By 'inherited' I hope you mean 'replaced within minutes'.

 

Excellent observation, but actually "inherited" in this case translates to "deleted and rewrote from scratch."  8^D

 

Just one more layer of fun.  When my colleague left, I was given access to his folders where he stored code - he didn't use any code management system, as if you needed to be told that.  I had to navigate by timestamps since his directory structure consisted of :

 

/old

/older

/new

/newer

/newest

/newer_than_newer

/most_newer

 

I'm not kidding.  <shudder>

That's what I encountered when I worked with a team during my undergrad: I had to enlighten them to the wonders of SVN. My most helpful and competent partner on an OS assignment kept all versions of his code in various folders on a thumb drive.  We once spent two hours comparing lines on a "fix" he was trying to implement only to find out he hadn't put the latest folder onto the thumb drive.

 

Your pain, I feel it.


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#5 kirkd   Members   -  Reputation: 505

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Posted 27 February 2013 - 12:16 PM

We once spent two hours comparing lines on a "fix" he was trying to implement only to find out he hadn't put the latest folder onto the thumb drive.

 

 

Ah, the classic TDVC - thumb drive version control.  Love it.



#6 CC Ricers   Members   -  Reputation: 802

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Posted 27 February 2013 - 02:14 PM

I haven't even started using version control at work until roughly 3 years ago. It was a pretty small company back then, and we were subcontracted by a different, larger web development agency who's in charge of giving updates to our client. The project was kept in an online SVN repository, and that company basically forced our company to switch from FTP to SVN to do the job. Previously, in the rare case that I had larger projects with remote employees, we often stepped on each others' toes and accidentally erased each others' changes a few times.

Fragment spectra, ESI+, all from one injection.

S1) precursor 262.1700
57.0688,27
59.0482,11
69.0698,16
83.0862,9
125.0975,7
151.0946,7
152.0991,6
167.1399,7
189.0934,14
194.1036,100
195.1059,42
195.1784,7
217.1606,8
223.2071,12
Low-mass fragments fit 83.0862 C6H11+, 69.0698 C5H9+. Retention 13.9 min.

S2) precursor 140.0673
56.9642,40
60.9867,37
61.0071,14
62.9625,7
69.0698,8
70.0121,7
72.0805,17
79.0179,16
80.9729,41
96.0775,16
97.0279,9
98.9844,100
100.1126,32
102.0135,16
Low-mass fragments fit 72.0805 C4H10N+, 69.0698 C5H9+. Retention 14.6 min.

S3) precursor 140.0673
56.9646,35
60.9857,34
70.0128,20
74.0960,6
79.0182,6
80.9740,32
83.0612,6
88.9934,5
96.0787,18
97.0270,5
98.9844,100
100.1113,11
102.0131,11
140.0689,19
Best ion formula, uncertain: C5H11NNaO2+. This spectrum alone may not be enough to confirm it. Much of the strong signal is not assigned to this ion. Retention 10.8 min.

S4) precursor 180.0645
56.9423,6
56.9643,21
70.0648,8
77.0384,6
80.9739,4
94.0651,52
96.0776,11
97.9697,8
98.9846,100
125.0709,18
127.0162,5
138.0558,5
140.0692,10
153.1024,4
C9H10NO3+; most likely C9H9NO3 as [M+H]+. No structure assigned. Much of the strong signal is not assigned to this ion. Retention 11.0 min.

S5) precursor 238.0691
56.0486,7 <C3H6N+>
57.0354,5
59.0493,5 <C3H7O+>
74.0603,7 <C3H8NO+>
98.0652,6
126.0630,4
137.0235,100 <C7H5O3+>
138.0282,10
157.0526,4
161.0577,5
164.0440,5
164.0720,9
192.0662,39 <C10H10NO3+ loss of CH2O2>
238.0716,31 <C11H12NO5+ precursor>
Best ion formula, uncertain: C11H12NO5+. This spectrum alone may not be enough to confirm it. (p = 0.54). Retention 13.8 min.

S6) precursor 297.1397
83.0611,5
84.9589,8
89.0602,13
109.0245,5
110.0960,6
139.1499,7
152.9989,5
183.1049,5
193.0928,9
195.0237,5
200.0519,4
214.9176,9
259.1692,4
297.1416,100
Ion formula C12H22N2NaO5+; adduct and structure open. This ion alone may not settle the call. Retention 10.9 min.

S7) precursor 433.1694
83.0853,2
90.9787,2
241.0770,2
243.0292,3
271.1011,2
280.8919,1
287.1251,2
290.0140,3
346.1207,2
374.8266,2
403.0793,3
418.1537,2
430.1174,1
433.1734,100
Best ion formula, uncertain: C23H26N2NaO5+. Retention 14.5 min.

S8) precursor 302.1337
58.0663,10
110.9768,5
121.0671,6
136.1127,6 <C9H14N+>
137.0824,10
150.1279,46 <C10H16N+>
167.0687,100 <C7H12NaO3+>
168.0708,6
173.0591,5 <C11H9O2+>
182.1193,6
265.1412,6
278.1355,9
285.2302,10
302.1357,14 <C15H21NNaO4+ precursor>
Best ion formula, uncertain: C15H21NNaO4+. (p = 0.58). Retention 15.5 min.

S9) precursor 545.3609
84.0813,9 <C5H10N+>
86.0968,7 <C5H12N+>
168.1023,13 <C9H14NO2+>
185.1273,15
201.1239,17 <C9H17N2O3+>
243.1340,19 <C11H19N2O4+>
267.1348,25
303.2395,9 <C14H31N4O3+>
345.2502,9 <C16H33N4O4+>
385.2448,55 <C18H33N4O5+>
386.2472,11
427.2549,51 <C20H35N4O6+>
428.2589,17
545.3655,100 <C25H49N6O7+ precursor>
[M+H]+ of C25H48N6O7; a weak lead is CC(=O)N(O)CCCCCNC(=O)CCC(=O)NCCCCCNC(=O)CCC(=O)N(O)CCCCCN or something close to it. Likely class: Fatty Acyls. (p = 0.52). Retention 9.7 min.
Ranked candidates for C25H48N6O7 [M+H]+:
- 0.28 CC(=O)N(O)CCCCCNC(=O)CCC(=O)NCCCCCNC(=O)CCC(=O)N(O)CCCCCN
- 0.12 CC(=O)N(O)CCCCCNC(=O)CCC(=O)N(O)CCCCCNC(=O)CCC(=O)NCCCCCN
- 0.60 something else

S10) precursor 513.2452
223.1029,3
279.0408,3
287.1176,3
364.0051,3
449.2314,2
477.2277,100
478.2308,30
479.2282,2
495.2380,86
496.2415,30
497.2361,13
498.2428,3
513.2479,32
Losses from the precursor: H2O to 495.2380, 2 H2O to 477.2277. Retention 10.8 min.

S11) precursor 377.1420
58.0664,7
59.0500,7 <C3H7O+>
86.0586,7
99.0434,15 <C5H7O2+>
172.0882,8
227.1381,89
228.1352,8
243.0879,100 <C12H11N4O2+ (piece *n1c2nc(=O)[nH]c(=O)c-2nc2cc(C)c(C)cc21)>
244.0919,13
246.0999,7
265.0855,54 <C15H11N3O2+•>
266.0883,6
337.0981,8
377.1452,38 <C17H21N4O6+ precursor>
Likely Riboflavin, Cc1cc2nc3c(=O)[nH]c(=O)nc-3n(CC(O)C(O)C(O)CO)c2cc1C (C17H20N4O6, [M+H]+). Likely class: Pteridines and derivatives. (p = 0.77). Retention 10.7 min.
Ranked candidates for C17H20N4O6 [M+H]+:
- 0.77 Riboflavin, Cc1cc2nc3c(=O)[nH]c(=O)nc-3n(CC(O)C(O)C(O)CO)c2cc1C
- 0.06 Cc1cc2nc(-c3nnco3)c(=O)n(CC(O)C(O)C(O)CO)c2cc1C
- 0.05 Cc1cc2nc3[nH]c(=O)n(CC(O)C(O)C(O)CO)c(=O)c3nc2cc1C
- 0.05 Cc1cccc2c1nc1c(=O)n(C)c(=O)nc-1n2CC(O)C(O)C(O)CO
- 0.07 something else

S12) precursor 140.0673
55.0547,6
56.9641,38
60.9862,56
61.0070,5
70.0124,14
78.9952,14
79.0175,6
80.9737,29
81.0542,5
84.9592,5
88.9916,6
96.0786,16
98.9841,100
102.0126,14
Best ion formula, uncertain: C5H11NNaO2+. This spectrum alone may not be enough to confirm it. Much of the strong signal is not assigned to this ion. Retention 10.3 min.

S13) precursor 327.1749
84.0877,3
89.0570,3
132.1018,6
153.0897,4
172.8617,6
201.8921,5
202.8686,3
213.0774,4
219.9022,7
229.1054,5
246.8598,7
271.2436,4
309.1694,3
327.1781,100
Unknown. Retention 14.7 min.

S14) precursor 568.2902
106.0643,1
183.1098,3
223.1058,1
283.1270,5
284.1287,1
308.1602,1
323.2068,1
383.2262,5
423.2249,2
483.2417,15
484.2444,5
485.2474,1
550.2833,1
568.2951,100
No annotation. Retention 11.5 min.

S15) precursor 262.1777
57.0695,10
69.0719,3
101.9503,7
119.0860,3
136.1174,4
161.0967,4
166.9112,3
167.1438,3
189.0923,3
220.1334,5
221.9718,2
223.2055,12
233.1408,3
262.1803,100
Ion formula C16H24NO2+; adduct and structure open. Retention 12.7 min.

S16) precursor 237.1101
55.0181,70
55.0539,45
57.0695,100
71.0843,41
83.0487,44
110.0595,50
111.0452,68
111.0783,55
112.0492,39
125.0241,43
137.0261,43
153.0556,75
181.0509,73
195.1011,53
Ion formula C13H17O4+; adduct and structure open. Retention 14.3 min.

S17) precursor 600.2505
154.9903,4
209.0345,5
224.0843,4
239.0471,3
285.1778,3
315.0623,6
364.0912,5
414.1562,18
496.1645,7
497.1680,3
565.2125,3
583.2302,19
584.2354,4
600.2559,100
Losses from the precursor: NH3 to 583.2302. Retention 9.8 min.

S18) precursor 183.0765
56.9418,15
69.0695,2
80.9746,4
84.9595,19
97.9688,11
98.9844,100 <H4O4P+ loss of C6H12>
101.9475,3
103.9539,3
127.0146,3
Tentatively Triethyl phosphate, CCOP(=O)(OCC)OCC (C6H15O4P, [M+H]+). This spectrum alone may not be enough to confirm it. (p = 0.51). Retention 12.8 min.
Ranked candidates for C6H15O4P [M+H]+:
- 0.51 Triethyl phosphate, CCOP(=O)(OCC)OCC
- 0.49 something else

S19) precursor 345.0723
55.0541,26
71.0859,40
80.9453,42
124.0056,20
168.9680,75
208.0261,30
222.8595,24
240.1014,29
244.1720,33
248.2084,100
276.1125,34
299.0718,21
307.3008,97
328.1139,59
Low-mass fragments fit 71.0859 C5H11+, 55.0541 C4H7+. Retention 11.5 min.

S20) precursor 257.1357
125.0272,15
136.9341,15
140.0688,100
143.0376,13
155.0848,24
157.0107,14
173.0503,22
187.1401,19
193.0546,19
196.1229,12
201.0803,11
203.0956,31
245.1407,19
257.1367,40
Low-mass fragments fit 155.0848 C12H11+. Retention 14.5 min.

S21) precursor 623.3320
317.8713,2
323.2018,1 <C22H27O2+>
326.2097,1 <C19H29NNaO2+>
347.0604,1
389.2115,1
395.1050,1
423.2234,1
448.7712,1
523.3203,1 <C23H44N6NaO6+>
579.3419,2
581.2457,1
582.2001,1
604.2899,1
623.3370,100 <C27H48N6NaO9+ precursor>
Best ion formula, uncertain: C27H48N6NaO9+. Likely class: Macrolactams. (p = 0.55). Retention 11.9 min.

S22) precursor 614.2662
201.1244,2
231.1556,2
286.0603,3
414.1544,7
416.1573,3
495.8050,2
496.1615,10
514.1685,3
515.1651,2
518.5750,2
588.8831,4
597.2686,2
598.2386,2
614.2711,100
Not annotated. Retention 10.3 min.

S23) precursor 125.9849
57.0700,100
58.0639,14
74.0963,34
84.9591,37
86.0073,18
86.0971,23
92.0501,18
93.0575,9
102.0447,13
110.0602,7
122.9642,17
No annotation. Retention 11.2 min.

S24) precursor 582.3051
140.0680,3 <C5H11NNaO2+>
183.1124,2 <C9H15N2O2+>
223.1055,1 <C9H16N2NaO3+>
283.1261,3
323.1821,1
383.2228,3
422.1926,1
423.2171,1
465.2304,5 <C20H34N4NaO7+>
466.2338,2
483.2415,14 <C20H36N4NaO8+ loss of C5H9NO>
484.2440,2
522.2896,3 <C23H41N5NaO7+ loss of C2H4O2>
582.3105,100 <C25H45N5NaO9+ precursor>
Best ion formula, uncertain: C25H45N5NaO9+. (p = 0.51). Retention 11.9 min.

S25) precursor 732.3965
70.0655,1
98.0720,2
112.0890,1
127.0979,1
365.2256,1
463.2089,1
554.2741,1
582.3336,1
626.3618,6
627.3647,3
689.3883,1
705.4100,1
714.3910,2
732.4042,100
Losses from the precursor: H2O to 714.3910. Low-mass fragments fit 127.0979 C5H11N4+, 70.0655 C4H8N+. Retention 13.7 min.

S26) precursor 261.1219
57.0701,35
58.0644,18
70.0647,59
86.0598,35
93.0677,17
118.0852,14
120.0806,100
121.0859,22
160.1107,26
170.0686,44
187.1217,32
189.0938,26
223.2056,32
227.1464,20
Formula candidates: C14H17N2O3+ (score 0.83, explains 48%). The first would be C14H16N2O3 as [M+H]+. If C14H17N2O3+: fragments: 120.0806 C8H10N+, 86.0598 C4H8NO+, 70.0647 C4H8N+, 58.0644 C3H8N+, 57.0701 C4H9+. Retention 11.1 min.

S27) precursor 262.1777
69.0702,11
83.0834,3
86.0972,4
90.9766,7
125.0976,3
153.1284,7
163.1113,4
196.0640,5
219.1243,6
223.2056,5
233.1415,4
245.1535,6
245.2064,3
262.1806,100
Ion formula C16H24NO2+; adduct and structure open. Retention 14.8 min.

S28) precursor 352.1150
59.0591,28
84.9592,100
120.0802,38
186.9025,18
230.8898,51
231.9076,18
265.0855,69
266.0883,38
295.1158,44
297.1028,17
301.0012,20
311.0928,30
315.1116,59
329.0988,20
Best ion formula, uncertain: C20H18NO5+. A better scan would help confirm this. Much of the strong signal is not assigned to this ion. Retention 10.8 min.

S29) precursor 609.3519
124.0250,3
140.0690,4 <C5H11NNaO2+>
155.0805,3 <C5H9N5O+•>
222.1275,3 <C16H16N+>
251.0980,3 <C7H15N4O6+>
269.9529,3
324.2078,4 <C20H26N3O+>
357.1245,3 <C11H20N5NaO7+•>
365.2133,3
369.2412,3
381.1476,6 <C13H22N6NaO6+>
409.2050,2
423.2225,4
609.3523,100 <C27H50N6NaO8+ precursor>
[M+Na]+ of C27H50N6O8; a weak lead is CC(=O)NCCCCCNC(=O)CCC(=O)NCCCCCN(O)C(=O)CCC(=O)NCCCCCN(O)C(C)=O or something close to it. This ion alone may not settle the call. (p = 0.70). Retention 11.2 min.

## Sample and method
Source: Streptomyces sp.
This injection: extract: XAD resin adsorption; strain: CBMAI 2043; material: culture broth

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#7 ysg   Members   -  Reputation: 192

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Posted 01 March 2013 - 02:22 PM

By 'inherited' I hope you mean 'replaced within minutes'.

 

Excellent observation, but actually "inherited" in this case translates to "deleted and rewrote from scratch."  8^D

 

Just one more layer of fun.  When my colleague left, I was given access to his folders where he stored code - he didn't use any code management system, as if you needed to be told that.  I had to navigate by timestamps since his directory structure consisted of :

 

/old

/older

/new

/newer

/newest

/newer_than_newer

/most_newer

 

I'm not kidding.  <shudder>

That's not so bad.

 

Our whole intra is like that (take what you have there and multiply by 100).  My team lead (the guy above me), looked at me like I wanted to kill kittens when I proposed that we clean it up and make more consistent structures (to him, this was "logical").  This is the same guy who never heard of the waterfall model and dropped out of the CS program because it was too hard.

 

My last day is next week.


Edited by ysg, 01 March 2013 - 02:23 PM.